You can hope, but I'm afraid I won't be joining you, as I haven't even been to Moscow. But the article's already been worked on by several dozen people, so it's just a matter of time until somebody else shows up. Jpatokal 02:02, 26 July 2007 (EDT)
I'd strongly recommend to edit the passage concerning bribing the police (Safety section) - it's a crime, naturally, to bribe a police officer. Actually, if you are not involved in an illegal activity, there's a little chance to get arrested. Not less than in N.Y., for example. Just try to dial you embassy hotline (if any) or you russian-speaking friend or colleague. If you've got entry visa, there's nothing to worry about. Just stay calm: panic (inspired by biases, huh) is very suspicious. —The preceding unsigned comment was added by 184.108.40.206 (talk • contribs)
Pushkin cafe and restaurant
Apoivre, you are right that the mansion is fake--but why you decided to remove the piece on food quality there? If you consider a cafe just a great place to find a genuine Russian food, not a Tsatist-times cusine, it is really good, and it is really very much of the same quality you could find at your Russian friend's babushka (grandma) in the country :-) --DenisYurkin 07:49, 3 August 2008 (EDT)
In the meanwhile I tried to fit both opinions in a single review, see Moscow#Pushkin. --DenisYurkin 13:06, 26 August 2008 (EDT)
individual opinions on controversial topics
We frequently see individual opinions and observations added by wikitravelers that in most cases are just removed by admins without any trace left in the article. However, I believe that such opinions should be saved for later discussion and better wording of controversial topics.
Wait for some examples to get an idea of what I mean by this. --DenisYurkin 15:00, 31 May 2008 (EDT)
I understand what you're saying, but I don't see much, if any, usable information in either of those comments. Is the Muscovite shwarma any more dangerous than the pelmeny? If you find it difficult to use the subway if you don't speak Russian, will a taxi or bus be any easier? Jpatokal 04:15, 1 June 2008 (EDT)
One shall be advised against risking a shawarma (sold on every second corner), though. Anyway, in Russia it has little in common with the Mediterranian namesake.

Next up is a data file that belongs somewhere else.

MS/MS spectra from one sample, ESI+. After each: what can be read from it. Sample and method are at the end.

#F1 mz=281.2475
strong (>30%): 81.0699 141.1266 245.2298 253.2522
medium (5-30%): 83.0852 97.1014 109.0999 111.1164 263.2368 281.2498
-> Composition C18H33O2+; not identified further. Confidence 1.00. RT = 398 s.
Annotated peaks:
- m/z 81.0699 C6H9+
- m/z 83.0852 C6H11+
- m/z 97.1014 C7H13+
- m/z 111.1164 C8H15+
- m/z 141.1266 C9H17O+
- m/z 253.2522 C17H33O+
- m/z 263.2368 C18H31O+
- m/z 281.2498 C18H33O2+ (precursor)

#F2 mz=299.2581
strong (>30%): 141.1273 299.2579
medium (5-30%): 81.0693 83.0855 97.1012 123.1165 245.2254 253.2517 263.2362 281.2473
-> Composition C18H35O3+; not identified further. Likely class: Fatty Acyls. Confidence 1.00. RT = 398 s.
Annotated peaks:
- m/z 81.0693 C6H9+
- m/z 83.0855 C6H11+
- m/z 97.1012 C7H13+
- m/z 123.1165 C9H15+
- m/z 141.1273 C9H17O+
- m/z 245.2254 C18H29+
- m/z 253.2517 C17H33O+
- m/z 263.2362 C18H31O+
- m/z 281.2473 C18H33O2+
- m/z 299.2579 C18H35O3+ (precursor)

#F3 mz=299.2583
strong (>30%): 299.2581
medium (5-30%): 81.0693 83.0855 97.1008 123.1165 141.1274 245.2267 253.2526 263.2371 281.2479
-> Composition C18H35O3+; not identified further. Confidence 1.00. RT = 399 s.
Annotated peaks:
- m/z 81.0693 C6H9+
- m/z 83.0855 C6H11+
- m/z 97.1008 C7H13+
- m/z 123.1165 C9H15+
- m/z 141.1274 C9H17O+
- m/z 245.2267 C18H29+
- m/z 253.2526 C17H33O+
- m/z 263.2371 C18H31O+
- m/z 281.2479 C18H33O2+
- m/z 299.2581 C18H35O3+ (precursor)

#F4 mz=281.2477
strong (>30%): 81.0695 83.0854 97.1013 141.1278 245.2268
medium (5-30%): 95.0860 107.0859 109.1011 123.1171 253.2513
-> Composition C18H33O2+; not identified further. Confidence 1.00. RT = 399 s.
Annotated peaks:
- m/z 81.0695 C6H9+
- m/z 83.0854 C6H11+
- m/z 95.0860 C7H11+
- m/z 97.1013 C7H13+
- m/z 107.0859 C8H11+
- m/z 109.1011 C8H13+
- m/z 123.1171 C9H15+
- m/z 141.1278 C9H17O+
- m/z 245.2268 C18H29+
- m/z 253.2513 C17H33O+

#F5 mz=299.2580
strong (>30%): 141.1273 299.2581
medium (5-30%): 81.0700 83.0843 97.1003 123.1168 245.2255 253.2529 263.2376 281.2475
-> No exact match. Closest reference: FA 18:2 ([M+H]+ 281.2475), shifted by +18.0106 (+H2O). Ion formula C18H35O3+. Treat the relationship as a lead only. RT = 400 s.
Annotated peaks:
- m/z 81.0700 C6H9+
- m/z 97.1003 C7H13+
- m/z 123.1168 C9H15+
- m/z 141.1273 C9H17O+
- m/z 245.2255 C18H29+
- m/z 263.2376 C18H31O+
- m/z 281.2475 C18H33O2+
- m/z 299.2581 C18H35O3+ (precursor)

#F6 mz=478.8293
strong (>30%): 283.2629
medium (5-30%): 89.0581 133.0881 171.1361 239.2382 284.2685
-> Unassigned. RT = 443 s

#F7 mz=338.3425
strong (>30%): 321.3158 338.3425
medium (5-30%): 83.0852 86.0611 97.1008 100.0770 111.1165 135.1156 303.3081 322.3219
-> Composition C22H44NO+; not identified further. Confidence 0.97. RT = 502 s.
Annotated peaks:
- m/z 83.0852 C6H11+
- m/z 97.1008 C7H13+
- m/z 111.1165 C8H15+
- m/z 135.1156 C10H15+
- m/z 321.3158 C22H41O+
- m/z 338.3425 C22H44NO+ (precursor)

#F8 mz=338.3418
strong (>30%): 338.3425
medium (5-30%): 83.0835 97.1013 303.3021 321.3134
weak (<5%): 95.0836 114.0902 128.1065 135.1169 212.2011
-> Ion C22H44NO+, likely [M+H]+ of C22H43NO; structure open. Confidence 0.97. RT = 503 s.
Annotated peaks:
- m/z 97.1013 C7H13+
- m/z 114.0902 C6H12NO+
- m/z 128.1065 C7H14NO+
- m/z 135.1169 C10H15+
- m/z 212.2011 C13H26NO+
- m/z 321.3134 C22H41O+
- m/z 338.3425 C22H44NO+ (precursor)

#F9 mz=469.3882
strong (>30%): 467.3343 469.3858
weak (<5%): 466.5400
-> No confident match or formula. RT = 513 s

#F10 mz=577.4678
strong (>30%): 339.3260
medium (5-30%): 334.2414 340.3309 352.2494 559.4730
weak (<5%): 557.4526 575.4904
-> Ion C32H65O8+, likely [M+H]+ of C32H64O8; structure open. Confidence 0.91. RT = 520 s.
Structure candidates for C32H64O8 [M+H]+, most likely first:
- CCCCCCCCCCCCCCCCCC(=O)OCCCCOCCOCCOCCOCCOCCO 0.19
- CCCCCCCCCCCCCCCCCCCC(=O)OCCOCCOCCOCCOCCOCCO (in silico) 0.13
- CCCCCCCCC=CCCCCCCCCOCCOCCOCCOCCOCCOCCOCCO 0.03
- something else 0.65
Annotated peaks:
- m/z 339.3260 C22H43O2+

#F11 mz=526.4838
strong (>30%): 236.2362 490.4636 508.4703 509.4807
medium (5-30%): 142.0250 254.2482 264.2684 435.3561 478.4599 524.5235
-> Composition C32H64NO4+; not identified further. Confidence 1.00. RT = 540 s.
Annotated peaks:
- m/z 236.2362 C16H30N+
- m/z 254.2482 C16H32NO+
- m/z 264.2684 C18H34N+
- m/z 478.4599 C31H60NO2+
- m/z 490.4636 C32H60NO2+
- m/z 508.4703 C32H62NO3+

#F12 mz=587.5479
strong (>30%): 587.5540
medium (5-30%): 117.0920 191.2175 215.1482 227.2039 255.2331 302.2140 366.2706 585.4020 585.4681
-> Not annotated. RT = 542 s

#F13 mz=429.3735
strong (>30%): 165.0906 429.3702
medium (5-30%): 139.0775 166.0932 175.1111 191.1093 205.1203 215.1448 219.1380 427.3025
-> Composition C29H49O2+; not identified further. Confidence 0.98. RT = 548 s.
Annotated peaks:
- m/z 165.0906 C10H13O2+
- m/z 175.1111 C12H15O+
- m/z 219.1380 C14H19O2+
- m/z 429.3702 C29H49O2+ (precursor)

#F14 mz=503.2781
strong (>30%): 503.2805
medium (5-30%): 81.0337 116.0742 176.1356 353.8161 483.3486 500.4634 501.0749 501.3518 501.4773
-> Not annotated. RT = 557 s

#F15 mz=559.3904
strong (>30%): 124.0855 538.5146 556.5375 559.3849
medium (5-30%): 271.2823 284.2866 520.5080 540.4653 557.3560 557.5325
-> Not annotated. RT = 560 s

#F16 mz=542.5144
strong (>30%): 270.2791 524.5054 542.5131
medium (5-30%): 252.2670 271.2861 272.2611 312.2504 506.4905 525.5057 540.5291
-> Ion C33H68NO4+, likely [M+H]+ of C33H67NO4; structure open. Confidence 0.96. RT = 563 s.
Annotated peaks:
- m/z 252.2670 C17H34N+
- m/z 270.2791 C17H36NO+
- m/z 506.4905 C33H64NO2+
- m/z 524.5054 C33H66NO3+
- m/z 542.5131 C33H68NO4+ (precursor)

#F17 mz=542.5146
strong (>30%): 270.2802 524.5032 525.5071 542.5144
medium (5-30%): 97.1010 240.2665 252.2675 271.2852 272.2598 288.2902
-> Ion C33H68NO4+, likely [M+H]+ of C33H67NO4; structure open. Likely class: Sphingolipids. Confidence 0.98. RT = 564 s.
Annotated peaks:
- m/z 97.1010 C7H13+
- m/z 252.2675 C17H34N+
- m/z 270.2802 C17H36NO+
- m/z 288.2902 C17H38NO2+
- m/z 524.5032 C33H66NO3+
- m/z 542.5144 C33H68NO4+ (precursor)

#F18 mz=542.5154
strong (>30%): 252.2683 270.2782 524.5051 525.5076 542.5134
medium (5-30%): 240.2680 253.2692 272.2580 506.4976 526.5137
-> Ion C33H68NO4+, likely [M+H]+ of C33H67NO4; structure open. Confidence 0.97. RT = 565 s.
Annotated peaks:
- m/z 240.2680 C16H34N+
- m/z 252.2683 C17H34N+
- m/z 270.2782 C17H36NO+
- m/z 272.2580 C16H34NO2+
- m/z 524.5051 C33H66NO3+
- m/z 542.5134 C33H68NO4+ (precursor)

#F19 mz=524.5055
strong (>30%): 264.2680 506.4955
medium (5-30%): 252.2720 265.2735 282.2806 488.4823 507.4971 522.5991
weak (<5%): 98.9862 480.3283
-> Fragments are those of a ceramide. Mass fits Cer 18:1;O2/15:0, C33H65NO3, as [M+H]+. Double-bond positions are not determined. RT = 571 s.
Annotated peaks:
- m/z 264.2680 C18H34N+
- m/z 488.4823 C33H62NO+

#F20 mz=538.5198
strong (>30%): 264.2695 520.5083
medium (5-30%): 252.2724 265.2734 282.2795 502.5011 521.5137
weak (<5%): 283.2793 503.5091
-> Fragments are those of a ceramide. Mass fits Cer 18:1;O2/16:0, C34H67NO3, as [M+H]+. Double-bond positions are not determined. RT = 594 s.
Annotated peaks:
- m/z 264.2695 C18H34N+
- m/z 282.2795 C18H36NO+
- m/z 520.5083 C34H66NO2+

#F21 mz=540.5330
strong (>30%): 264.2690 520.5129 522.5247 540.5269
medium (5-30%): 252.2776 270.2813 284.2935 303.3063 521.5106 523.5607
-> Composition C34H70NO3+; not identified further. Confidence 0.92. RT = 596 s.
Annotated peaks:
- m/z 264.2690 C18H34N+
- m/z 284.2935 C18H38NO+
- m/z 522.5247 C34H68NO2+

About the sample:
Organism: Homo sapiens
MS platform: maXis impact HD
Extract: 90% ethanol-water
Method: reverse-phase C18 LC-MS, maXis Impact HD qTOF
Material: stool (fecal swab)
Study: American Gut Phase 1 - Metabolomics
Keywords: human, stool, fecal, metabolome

I have used almost ever major city in the world's metro/subways and Moscow is by far the worst I have ever encountered. The cars work and the stations are not crubbling but if you do not have a Russian speaker stay far away from Moscow's metro/subways. Maps are a joke and do not help since they are wrong, the numbers and colors are wrong, unless you read the language you will never find your way, the ticket and subway workers are rude and none speak English, most of the other riders are rude and do not want to be bothered - they will not even try to help you. You have been warned, stay far away from Moscow's subways.
I attempted to rewrite a paragraph on banyas, but not sure my edition reflects all the considerations I have on the original version :
in Moscow, banya is most popular among people at the age of 40 and up; younger people (especially office workers) are less frequent among banya lovers
anyway, not many Moscovites frequent banyas, not to say visit them every week
Moscow has city banyas (and maybe even have some of the best city banyas in Russia), but it's private, rural banyas in a countryside that is really must-try when you visit Russia--and they can never be found in Moscow or even its nearest suburbs
Another thing to add is that younger people give more favour to saunas. but I'm not sure if it makes sense to recommend to travelers, as they have nothing special if you compare to Finland and Sweden.
Any ideas on what of the above can be incorporated to the article, and how, would be appreciated. --DenisYurkin 16:44, 5 October 2008 (EDT)
Remember that there is some content for Moscow/South hidden at the Kolomenskoye redirect page. --PeterTalk 15:29, 16 December 2009 (EST)
Dispose Bodily Wastes
This section looks like it put here by a troll. Should it be removed? --220.127.116.11 12:43, 11 April 2010 (EDT)
Thanks, I've pulled that section. If any of the information in there was valid/relevant it can be re-worked into the main article, rather than called out into its own top-level section. -- Ryan • (talk) • 13:10, 11 April 2010 (EDT)